Monday, January 22, 2007

"The Red Shoes" (Kim Yong-Gyun, 2005) from efilmcritic.com

“The Red Shoes” (Bundongsin) is one of the more difficult horror films from South Korea. It’s helped a little by being based on a fairy tale by Hans Christian Andersen, but only if you know the original story.

(A young girl named Karen, who is vain and shallow, ignores the people who love her so that she may go dancing in her new red shoes. But once she begins to dance, she can’t stop. Finally, arriving at the home of a wood cutter, she begs the man to cut off her feet, which he does. The shoes, feet still in them, continue to dance. The man carves a pair of wooden feet for Karen, who then becomes so ecstatic in her new-found Christian faith, she dies of a joyfully broken heart and goes to Heaven, where no one questions her about her bewitched red shoes. In Denmark, this is a story for children. You know, like “The Texas Chain Saw Massacre” is in America.)

In the film, written by Ma Sang-Ryeol and director Kim Yong-Gyun, a young, married optometrist named Sun-jae (Kim Hye-soo) finds a pair of red shoes abandoned on a subway platform. We’ve seen that the shoes cast a spell of possessiveness on any woman who finds them so we’re already mentally urging this pretty young wife and mother to leave them alone. She doesn’t.

When she takes them home, the shoes cast their spell on Sun-jae’s daughter (who appears to be eight-ish) Tae-soo (Park Yeon-ah). The child takes the shoes, insisting that they are now hers. The father thinks the resulting argument is over-blown and the next time Tae-soo goes to her ballet class, he insists that Sun-jae take the shoes to her. On her return home, Sun-jae finds her husband canoodling with another woman, and she and Tae-soo move into an apartment of their own.

The ownership of the shoes remains a sticking point between mother and daughter, and their relationship becomes even more incendiary when Sun-jae begins dating the interior designer, In-cheol (Kim Seong-soo), she’s hired to give her clinic a do-over. Tae-soo naturally enough sees him as a weak makeshift father figure.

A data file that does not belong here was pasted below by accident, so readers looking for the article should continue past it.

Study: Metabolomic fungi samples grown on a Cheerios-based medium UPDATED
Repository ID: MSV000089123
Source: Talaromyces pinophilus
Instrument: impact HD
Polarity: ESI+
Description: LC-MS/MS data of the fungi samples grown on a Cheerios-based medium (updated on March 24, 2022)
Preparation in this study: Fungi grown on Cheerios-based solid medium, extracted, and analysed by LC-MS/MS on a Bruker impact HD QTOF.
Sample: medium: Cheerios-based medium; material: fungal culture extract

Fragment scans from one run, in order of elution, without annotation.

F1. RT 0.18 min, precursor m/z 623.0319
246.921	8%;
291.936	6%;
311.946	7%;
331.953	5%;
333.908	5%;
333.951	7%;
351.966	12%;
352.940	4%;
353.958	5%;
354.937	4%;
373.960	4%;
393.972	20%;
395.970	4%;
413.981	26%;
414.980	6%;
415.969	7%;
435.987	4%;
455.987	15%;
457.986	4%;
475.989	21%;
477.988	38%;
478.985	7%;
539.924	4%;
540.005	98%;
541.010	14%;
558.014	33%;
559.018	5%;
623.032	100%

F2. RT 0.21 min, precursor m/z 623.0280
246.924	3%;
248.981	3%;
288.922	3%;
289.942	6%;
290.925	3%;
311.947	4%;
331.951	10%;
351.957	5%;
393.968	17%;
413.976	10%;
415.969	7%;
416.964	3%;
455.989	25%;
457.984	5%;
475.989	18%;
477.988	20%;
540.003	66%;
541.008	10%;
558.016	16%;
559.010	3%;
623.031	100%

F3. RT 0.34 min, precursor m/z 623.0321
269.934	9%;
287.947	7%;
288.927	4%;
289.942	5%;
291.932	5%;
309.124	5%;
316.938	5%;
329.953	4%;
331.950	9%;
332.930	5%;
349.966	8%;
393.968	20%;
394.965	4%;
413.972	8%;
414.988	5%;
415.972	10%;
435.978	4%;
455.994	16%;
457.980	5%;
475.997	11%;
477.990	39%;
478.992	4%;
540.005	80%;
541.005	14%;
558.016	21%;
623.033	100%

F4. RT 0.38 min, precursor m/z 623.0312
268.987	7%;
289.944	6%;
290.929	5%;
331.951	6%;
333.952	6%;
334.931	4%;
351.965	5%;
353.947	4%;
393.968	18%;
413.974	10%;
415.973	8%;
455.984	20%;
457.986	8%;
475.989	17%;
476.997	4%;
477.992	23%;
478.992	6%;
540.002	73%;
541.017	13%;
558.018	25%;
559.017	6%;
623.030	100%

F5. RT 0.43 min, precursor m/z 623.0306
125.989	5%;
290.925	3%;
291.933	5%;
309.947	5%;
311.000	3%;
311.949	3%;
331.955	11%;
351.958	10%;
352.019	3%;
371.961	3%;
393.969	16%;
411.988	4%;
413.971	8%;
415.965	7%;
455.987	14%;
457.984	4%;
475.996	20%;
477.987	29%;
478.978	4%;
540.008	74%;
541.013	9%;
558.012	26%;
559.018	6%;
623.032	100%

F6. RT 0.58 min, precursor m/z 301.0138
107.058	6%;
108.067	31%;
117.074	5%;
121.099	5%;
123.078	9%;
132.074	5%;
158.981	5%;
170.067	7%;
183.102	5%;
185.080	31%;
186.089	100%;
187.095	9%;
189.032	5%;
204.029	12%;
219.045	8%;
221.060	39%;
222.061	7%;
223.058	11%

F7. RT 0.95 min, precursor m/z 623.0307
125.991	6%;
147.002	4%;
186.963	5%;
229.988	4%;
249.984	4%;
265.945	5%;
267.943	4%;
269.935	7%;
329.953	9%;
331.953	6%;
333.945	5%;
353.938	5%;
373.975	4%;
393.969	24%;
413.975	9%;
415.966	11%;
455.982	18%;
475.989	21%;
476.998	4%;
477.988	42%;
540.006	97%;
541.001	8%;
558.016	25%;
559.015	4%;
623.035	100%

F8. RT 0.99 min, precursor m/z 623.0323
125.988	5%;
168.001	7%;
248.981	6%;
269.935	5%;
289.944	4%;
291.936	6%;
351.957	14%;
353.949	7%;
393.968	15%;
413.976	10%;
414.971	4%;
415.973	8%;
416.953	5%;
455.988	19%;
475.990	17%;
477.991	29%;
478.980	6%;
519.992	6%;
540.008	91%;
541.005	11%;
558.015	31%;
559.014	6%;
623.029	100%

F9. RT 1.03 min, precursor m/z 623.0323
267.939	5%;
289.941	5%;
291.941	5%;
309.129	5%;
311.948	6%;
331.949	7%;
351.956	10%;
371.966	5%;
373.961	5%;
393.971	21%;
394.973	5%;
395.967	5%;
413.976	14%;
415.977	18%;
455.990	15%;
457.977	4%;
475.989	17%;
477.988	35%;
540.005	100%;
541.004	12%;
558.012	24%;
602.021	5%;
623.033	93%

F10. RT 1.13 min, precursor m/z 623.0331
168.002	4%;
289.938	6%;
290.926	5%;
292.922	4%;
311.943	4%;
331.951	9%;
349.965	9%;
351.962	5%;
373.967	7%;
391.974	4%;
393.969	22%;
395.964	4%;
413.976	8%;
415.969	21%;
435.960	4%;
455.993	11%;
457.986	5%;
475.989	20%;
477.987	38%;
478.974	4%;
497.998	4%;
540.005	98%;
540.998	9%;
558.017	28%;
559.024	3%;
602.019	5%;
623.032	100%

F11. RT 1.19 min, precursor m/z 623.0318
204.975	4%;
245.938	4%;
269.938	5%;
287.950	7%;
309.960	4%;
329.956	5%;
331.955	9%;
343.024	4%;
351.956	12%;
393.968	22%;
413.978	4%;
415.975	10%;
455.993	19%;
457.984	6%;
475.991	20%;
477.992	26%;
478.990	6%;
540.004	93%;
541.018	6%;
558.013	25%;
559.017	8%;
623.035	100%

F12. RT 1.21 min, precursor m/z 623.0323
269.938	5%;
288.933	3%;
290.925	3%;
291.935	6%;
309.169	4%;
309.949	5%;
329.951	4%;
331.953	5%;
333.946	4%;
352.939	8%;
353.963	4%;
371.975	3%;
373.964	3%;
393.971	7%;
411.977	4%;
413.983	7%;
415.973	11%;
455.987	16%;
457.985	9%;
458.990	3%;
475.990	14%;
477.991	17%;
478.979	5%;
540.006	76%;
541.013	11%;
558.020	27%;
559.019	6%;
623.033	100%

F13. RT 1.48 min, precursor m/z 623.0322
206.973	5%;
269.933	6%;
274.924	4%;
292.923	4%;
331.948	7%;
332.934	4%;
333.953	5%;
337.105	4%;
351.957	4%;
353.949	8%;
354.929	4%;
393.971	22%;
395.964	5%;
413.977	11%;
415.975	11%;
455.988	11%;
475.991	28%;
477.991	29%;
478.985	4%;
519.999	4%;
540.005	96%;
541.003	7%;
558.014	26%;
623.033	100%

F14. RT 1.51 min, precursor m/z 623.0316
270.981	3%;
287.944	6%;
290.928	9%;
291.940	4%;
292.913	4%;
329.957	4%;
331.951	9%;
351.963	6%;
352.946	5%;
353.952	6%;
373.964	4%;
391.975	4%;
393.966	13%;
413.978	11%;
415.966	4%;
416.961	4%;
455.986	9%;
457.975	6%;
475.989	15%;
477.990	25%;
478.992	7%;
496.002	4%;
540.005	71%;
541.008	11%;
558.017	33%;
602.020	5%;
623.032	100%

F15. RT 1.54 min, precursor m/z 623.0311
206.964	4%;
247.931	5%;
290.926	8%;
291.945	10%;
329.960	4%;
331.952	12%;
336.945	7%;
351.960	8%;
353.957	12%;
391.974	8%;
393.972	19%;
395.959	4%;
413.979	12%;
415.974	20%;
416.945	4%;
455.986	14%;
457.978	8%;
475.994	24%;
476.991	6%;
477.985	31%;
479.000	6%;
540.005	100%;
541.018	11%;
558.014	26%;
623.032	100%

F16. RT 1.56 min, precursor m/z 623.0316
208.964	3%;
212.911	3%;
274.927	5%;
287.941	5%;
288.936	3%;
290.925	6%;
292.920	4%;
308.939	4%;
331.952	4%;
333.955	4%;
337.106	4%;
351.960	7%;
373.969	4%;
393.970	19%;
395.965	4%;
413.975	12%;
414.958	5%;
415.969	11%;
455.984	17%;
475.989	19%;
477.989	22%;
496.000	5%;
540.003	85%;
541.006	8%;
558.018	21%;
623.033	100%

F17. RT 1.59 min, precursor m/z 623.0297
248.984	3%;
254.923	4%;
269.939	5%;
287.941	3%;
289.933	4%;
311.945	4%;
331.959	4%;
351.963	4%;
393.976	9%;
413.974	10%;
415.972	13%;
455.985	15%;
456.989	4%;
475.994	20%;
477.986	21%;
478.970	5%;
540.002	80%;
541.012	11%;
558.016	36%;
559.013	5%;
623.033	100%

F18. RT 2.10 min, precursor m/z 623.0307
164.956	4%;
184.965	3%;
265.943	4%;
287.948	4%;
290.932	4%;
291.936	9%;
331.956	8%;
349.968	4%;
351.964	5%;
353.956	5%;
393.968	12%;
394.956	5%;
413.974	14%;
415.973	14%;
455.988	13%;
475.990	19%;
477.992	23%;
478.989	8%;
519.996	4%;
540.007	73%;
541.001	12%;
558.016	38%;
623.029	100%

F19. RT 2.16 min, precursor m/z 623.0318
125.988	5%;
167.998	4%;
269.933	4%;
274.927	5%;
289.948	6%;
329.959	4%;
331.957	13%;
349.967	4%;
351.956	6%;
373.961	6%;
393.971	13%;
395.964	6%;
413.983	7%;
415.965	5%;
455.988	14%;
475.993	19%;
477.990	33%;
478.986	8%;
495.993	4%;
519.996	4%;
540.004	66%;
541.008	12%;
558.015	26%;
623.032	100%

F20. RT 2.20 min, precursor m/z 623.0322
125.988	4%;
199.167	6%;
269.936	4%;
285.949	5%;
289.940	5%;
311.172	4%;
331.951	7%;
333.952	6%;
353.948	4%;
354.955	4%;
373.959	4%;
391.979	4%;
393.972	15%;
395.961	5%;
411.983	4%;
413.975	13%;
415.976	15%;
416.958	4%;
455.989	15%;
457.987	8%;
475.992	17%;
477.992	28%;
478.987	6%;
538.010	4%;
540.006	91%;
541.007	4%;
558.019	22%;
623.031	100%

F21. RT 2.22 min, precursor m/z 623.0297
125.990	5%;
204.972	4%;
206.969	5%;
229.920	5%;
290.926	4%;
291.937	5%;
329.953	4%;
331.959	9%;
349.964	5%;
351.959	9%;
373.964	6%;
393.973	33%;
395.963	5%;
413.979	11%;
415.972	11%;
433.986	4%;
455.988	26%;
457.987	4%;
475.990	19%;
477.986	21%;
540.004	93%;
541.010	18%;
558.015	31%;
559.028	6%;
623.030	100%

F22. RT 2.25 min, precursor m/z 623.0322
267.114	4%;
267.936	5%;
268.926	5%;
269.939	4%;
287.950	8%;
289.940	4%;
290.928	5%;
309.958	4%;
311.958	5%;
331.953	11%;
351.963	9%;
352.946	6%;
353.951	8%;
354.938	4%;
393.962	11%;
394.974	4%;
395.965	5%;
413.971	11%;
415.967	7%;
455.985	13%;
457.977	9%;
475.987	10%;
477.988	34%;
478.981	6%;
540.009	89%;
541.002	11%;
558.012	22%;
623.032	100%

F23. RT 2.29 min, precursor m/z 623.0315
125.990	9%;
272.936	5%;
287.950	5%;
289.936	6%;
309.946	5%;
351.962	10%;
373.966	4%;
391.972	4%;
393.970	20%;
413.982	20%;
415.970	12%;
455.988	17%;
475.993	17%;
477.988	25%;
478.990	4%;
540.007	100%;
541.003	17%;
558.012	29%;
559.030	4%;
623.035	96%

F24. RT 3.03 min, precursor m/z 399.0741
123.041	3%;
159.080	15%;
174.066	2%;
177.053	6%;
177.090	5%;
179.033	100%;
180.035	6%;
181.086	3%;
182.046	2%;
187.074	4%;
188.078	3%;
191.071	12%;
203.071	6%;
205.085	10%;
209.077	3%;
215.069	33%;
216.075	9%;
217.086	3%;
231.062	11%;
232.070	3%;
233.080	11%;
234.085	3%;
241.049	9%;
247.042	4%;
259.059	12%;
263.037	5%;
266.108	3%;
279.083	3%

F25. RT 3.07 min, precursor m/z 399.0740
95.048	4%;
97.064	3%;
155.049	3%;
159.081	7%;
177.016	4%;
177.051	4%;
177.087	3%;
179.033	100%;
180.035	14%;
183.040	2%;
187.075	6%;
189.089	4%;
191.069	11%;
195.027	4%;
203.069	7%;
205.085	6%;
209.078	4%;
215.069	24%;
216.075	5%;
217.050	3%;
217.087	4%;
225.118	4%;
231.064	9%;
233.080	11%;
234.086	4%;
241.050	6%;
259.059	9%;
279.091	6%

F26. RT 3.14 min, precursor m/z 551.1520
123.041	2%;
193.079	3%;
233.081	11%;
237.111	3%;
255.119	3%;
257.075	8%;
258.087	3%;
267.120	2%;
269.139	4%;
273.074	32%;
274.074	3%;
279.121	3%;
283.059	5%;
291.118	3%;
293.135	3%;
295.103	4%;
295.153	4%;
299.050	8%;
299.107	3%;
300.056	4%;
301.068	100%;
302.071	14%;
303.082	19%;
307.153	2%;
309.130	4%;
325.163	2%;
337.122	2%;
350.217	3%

None of this is hard to understand, but the contemporary story is frequently interrupted by moments of passion, violence, and ballet from the past, flashes that seem to have no connection to the central story. We’ve become accustomed to non-linear narratives, but we can usually see pretty quickly what’s going on and can connect the inserted material to the main story.

In “Bundongsin,” it takes about an hour for Sun-jae and In-cheol to figure out that something terribly wrong is going on here. The film begins to look like “Ringu” as we follow their investigation. We’ve known all along that the shoes are cursed, and when they find it out, and learn why, we’re able to put all the storylines together and form one cohesive plot. Characters and viewers arrive at the film’s moral together: “no emotion is more fatal than an obsessed love.”

The great pleasure of the Asian horror films imported to America by Tartan Films USA “Asia Extreme” line and other video distributors is that they were made for adults. The protagonists are aged beyond the first bloom of youth and are faced with personal problems more mature than where to spend Spring Break so you won’t run the risk of being ripped apart by some psycho hitchhiker. Yes, the pacing of these films is slower than is the norm in western horror movies, but even that indicates a more mature approach to the material. We expect psycho violence to happen in the blink of an eye, but curses and spectral vengeance take longer to develop.

“Bundongsin” contains a couple of unfortunately derivative elements—the single mom and her boyfriend rushing to understand the nature of the danger before a child is harmed comes from “Ringu,” just as a scene wherein mother and daughter go hunting for an apartment looks too much as if it were lifted from “Dark Water”—but the picture does slip in a few surprises and is weighted by the same moral seriousness that keeps the original fairy tale from being for children only.

“The Red Shoes” requires more patience than do most contemporary horror movies, but waiting for the payoff is made tolerable by two good performances from the lead actresses. Little Park Yeon-ah delivers the best performance from a child in one of these pictures since Eun Seo-woo in “Phone.”

Try on “The Red Shoes.” You won’t stop dancing.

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